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The semantic spectrum (sometimes referred to as the ontology spectrum or the smart data continuum or semantic precision) is a series of increasingly precise or rather semantically expressive definitions for data elements in knowledge representations, especially for machine use.
At the low end of the spectrum is a simple binding of a single word or phrase and its definition. At the high end is a full ontology that specifies relationships between data elements using precise URIs for relationships and properties.
Some steps in the semantic spectrum include the following:
The following is a list of questions that may arise in determining semantic precision.
Many organizations today are building a metadata registry to store their data definitions and to perform metadata publishing. The question of where they are on the semantic spectrum frequently arises. To determine where your systems are, some of the following questions are frequently useful.
Today, much of the World Wide Web is stored as Hypertext Markup Language. Search engines are severely hampered by their inability to understand the meaning of published web pages. These limitations have led to the advent of the Semantic web movement.
In the past, many organizations that created custom database application used isolated teams of developers that did not formally publish their data definitions. These teams frequently used internal data definitions that were incompatible with other computer systems. This made Enterprise Application Integration and Data warehousing extremely difficult and costly. Many organizations today require that teams consult a centralized data registry before new applications are created.
The job title of an individual that is responsible for coordinating an organization's data is a Data architect.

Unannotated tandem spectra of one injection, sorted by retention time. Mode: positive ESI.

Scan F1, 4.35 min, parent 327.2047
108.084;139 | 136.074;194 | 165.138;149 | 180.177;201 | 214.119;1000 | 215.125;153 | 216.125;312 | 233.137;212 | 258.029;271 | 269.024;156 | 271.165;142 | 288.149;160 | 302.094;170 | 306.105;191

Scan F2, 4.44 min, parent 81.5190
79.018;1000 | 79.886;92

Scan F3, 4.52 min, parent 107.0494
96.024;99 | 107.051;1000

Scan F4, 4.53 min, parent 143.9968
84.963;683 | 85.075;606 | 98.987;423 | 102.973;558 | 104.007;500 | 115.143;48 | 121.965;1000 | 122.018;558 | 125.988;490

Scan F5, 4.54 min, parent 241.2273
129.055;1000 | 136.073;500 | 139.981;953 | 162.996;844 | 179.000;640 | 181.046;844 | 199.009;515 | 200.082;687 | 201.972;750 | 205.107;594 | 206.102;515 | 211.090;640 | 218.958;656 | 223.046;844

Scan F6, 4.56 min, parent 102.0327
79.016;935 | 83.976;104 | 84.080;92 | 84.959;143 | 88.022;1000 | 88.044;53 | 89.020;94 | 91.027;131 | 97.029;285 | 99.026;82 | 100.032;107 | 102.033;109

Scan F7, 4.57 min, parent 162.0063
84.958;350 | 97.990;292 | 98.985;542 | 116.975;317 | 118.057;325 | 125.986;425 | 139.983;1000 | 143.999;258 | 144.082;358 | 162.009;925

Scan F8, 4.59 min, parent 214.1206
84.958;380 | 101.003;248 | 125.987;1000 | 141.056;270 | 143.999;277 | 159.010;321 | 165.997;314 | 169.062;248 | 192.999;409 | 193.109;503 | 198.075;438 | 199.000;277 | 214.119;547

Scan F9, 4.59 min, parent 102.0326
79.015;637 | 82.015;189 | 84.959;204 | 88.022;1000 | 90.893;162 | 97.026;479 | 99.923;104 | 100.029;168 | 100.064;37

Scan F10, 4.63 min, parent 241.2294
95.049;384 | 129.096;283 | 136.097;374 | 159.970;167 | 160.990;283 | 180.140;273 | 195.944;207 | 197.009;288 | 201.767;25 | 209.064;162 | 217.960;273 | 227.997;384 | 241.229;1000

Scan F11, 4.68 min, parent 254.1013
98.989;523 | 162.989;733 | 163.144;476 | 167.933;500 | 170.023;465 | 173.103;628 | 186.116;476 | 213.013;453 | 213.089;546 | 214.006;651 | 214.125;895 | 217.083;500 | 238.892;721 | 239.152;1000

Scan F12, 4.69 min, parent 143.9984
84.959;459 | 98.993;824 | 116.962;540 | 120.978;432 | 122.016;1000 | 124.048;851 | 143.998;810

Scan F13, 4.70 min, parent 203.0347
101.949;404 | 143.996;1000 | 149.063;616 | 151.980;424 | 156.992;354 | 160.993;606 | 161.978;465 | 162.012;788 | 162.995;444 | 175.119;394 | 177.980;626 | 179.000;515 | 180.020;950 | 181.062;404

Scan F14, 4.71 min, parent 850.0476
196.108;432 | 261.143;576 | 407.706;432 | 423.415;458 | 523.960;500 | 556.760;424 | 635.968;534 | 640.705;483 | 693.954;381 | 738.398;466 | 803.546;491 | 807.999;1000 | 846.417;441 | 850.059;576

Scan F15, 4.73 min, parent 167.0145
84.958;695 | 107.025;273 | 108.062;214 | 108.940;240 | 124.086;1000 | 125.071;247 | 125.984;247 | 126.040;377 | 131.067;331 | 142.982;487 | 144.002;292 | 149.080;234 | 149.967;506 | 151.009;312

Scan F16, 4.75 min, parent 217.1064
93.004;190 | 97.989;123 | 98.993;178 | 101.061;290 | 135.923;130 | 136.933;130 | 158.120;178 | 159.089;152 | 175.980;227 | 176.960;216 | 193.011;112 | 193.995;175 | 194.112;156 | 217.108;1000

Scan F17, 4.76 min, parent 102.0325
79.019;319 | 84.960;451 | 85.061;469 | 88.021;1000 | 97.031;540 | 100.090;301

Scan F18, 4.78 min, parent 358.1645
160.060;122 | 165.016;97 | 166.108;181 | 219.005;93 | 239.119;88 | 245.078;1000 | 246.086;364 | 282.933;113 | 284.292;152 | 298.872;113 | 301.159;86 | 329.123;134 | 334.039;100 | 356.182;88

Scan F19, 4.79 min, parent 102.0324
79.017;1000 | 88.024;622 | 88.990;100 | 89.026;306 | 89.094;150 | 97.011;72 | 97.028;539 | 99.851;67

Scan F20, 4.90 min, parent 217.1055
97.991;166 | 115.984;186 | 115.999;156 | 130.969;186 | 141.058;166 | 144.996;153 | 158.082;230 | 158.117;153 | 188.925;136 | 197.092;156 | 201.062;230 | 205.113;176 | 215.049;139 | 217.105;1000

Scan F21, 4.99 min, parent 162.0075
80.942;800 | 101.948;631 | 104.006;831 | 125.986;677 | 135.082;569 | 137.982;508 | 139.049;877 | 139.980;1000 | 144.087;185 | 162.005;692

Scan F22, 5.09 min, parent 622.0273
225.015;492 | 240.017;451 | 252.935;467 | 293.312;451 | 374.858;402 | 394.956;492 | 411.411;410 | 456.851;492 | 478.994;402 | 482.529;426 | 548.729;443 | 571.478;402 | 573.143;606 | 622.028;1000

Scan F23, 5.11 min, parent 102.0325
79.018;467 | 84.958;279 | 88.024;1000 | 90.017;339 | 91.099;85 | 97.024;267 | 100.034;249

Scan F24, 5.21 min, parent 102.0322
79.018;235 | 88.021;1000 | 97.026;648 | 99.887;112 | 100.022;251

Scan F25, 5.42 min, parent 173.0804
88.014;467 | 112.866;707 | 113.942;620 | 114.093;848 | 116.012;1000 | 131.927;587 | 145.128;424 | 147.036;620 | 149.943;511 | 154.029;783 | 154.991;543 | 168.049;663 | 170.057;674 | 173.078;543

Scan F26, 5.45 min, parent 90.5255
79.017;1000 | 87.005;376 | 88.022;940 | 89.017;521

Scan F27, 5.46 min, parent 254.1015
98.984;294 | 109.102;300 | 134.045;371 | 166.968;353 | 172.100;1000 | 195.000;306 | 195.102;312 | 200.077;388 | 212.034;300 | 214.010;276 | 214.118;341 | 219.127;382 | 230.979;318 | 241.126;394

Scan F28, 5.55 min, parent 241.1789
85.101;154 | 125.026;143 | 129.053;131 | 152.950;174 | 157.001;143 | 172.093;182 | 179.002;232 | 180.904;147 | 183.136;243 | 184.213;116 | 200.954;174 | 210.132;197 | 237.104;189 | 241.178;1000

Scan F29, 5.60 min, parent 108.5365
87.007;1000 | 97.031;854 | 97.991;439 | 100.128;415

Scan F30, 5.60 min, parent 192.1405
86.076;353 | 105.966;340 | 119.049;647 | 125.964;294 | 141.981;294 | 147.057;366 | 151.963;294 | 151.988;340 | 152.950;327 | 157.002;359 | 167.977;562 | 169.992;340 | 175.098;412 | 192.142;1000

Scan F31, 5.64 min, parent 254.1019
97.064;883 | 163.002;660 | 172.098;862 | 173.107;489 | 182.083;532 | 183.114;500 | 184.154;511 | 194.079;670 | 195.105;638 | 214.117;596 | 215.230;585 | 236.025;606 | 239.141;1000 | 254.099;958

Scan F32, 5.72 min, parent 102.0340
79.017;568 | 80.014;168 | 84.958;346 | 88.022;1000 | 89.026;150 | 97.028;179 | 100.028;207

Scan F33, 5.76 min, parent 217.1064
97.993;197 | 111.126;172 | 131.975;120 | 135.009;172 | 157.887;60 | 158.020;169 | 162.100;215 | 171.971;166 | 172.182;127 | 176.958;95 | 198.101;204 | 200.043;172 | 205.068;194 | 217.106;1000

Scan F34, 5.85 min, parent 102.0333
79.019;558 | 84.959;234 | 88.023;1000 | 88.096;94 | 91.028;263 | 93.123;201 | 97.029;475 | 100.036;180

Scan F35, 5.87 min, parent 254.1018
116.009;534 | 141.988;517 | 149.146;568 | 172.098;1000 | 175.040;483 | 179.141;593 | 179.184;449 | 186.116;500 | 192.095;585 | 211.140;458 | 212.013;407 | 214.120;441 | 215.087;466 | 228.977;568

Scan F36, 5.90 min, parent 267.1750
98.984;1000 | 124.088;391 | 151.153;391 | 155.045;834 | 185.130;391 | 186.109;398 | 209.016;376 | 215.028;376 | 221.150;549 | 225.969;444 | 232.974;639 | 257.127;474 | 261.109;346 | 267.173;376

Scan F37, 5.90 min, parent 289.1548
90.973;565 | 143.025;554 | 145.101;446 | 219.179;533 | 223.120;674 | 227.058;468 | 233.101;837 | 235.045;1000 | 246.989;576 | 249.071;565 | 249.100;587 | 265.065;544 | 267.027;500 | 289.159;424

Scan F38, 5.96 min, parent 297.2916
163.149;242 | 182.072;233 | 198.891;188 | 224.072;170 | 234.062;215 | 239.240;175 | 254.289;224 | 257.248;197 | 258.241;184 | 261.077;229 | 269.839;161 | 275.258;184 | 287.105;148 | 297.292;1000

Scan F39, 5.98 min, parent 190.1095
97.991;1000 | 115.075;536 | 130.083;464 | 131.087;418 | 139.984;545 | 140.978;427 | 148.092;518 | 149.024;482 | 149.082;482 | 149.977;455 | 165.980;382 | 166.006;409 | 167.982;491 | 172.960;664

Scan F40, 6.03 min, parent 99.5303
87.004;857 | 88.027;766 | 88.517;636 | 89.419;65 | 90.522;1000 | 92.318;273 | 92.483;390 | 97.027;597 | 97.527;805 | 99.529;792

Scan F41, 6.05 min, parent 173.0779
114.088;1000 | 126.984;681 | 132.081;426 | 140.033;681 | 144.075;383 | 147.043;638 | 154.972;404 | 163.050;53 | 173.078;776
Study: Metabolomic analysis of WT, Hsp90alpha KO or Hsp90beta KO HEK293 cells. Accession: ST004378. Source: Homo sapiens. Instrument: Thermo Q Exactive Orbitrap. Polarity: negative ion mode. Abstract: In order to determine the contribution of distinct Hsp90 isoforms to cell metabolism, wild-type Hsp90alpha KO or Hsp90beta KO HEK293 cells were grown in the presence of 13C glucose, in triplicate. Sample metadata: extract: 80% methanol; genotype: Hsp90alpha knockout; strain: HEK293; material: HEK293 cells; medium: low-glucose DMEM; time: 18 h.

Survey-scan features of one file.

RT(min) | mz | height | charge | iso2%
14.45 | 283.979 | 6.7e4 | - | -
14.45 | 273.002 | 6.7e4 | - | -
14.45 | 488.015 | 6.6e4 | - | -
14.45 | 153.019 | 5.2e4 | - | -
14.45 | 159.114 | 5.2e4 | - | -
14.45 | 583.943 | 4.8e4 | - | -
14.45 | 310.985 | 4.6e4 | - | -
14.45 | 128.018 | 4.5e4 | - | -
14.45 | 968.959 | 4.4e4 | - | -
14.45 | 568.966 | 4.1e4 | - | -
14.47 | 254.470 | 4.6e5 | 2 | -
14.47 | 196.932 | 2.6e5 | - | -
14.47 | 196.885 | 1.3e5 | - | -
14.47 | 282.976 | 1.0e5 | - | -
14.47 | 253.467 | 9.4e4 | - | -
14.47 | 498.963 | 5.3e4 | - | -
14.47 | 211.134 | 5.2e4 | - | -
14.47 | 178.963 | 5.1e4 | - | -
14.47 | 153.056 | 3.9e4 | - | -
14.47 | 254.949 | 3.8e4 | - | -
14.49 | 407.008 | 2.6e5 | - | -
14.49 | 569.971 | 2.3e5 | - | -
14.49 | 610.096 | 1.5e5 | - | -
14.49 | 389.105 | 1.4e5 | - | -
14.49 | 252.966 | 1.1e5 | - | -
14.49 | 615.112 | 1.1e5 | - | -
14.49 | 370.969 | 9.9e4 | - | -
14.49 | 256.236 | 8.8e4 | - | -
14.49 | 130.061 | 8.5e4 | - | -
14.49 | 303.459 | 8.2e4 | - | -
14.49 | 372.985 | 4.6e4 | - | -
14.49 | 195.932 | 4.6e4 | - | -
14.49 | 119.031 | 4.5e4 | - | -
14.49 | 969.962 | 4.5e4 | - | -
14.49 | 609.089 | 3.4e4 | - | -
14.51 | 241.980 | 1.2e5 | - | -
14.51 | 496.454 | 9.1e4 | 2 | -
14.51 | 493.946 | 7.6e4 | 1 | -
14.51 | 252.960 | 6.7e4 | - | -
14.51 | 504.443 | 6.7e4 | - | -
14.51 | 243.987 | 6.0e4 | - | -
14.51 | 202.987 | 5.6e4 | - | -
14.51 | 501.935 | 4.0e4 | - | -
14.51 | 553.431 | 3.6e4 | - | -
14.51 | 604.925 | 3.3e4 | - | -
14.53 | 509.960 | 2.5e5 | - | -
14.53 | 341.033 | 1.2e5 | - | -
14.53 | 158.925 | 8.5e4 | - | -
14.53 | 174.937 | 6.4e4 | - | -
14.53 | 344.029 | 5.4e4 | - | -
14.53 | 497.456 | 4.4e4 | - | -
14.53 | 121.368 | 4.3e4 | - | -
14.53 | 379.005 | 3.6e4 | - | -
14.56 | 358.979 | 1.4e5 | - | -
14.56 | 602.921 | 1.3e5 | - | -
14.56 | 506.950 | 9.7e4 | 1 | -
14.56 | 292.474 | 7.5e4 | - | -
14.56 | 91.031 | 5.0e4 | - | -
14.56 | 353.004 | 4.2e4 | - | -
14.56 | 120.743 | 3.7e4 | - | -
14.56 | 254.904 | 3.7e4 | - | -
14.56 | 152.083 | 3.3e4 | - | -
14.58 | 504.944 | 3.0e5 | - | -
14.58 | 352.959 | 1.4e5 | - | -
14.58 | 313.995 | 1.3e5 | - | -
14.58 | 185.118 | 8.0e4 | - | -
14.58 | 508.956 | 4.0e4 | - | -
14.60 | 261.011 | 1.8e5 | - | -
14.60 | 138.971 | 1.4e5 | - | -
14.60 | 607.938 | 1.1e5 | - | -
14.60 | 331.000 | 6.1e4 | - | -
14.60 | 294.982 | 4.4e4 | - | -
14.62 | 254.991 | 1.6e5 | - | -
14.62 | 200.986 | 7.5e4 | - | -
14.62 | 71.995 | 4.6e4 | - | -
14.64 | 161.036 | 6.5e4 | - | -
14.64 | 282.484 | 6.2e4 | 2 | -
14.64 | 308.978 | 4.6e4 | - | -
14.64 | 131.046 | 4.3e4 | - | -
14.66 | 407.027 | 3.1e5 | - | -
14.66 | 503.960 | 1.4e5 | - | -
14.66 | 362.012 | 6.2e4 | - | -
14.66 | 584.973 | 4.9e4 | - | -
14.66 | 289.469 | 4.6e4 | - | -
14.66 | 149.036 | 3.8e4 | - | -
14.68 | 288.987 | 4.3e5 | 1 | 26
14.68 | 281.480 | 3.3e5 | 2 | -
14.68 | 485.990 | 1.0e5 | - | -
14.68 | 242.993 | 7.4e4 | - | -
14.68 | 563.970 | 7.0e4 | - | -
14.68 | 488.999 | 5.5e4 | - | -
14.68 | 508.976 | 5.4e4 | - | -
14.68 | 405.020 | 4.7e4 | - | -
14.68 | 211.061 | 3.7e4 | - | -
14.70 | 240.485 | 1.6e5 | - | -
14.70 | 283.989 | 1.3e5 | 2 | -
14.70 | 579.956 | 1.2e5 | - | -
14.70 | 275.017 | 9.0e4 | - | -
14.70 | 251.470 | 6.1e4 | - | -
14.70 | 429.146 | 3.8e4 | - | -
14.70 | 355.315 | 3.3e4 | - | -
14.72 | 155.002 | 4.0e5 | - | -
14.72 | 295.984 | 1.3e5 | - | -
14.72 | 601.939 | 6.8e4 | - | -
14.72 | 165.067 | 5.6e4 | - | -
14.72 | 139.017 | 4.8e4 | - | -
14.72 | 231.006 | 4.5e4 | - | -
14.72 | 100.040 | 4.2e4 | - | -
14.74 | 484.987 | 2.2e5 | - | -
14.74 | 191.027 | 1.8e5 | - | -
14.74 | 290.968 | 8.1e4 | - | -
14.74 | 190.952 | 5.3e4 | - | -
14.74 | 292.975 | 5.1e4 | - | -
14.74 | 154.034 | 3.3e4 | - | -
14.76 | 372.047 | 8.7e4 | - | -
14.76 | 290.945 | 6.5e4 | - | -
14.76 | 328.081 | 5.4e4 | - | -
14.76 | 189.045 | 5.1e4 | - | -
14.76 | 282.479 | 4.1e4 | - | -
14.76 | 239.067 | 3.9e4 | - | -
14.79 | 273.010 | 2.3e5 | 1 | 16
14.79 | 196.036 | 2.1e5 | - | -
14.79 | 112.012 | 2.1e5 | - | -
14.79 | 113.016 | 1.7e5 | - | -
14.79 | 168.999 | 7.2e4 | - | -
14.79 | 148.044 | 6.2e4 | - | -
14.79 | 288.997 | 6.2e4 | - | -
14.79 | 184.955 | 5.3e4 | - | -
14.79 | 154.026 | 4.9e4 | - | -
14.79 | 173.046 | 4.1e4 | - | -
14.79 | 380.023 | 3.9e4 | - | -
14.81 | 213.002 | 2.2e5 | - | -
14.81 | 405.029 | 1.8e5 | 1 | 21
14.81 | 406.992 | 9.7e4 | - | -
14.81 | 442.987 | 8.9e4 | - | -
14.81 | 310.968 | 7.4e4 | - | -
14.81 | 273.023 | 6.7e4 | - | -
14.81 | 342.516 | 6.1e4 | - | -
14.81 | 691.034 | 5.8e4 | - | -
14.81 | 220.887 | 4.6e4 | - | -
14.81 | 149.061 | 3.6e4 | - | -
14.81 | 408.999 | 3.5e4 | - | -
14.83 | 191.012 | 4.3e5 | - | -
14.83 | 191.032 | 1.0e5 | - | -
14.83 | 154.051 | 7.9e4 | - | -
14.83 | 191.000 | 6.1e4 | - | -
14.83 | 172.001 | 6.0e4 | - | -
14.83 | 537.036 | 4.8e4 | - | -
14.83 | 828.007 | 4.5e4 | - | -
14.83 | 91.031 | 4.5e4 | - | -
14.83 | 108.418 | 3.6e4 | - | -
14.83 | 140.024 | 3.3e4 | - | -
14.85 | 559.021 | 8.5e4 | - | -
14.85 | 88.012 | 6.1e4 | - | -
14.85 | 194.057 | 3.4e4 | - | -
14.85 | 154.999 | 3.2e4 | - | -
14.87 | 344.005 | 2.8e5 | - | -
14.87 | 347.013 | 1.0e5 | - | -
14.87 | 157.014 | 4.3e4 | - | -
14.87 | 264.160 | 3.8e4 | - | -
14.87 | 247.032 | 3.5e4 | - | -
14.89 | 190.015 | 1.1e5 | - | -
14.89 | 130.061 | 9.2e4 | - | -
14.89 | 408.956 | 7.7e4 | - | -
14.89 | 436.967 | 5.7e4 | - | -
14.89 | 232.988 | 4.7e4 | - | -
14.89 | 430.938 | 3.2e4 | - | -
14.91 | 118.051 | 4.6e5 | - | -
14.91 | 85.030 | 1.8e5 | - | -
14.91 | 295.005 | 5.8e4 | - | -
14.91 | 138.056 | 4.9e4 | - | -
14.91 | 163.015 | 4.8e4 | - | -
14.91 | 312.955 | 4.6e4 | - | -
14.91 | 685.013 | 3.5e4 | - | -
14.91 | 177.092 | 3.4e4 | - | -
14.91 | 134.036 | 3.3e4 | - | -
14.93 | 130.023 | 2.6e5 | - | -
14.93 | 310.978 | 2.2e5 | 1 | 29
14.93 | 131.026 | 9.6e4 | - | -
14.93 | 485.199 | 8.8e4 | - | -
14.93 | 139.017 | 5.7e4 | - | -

The first reference to this term was at the 1999 AAAI Ontologies Panel. The panel was organized by Chris Welty, who at the prodding of Fritz Lehmann and in collaboration with the panelists (Fritz, Mike Uschold, Mike Gruninger, and Deborah McGuinness) came up with a "spectrum" of kinds of information systems that were, at the time, referred to as ontologies. The "ontology spectrum" picture appeared in print in the introduction to Formal Ontology and Information Systems: Proceedings of the 2001 Conference. The ontology spectrum was also featured in a talk at the Semantics for the Web meeting in 2000 at Dagstuhl by Deborah McGuinness. McGuinness produced a paper describing the points on that spectrum that appeared in the book that emerged (much later) from that workshop called "Spinning the Semantic Web." Later, Leo Obrst extended the spectrum into two dimensions (which technically is not really a spectrum anymore) and added a lot more detail, which was included in his book, The Semantic Web: A Guide to the Future of XML, Web Services, and Knowledge Management.
The concept of the Semantic precision in business systems was popularized by Dave McComb in his book Semantics in Business Systems: The Savvy Managers Guide published in 2003 where he frequently uses the term Semantic Precision.
This discussion centered around a 10 level partition that included the following levels (listed in the order of increasing semantic precision):
Note that there was a special emphasis on the adding of formal is-a relationships to the spectrum which seems to have been dropped.
What the concepts share in common is the ability to store information with increasing precision to facilitate intelligent agents.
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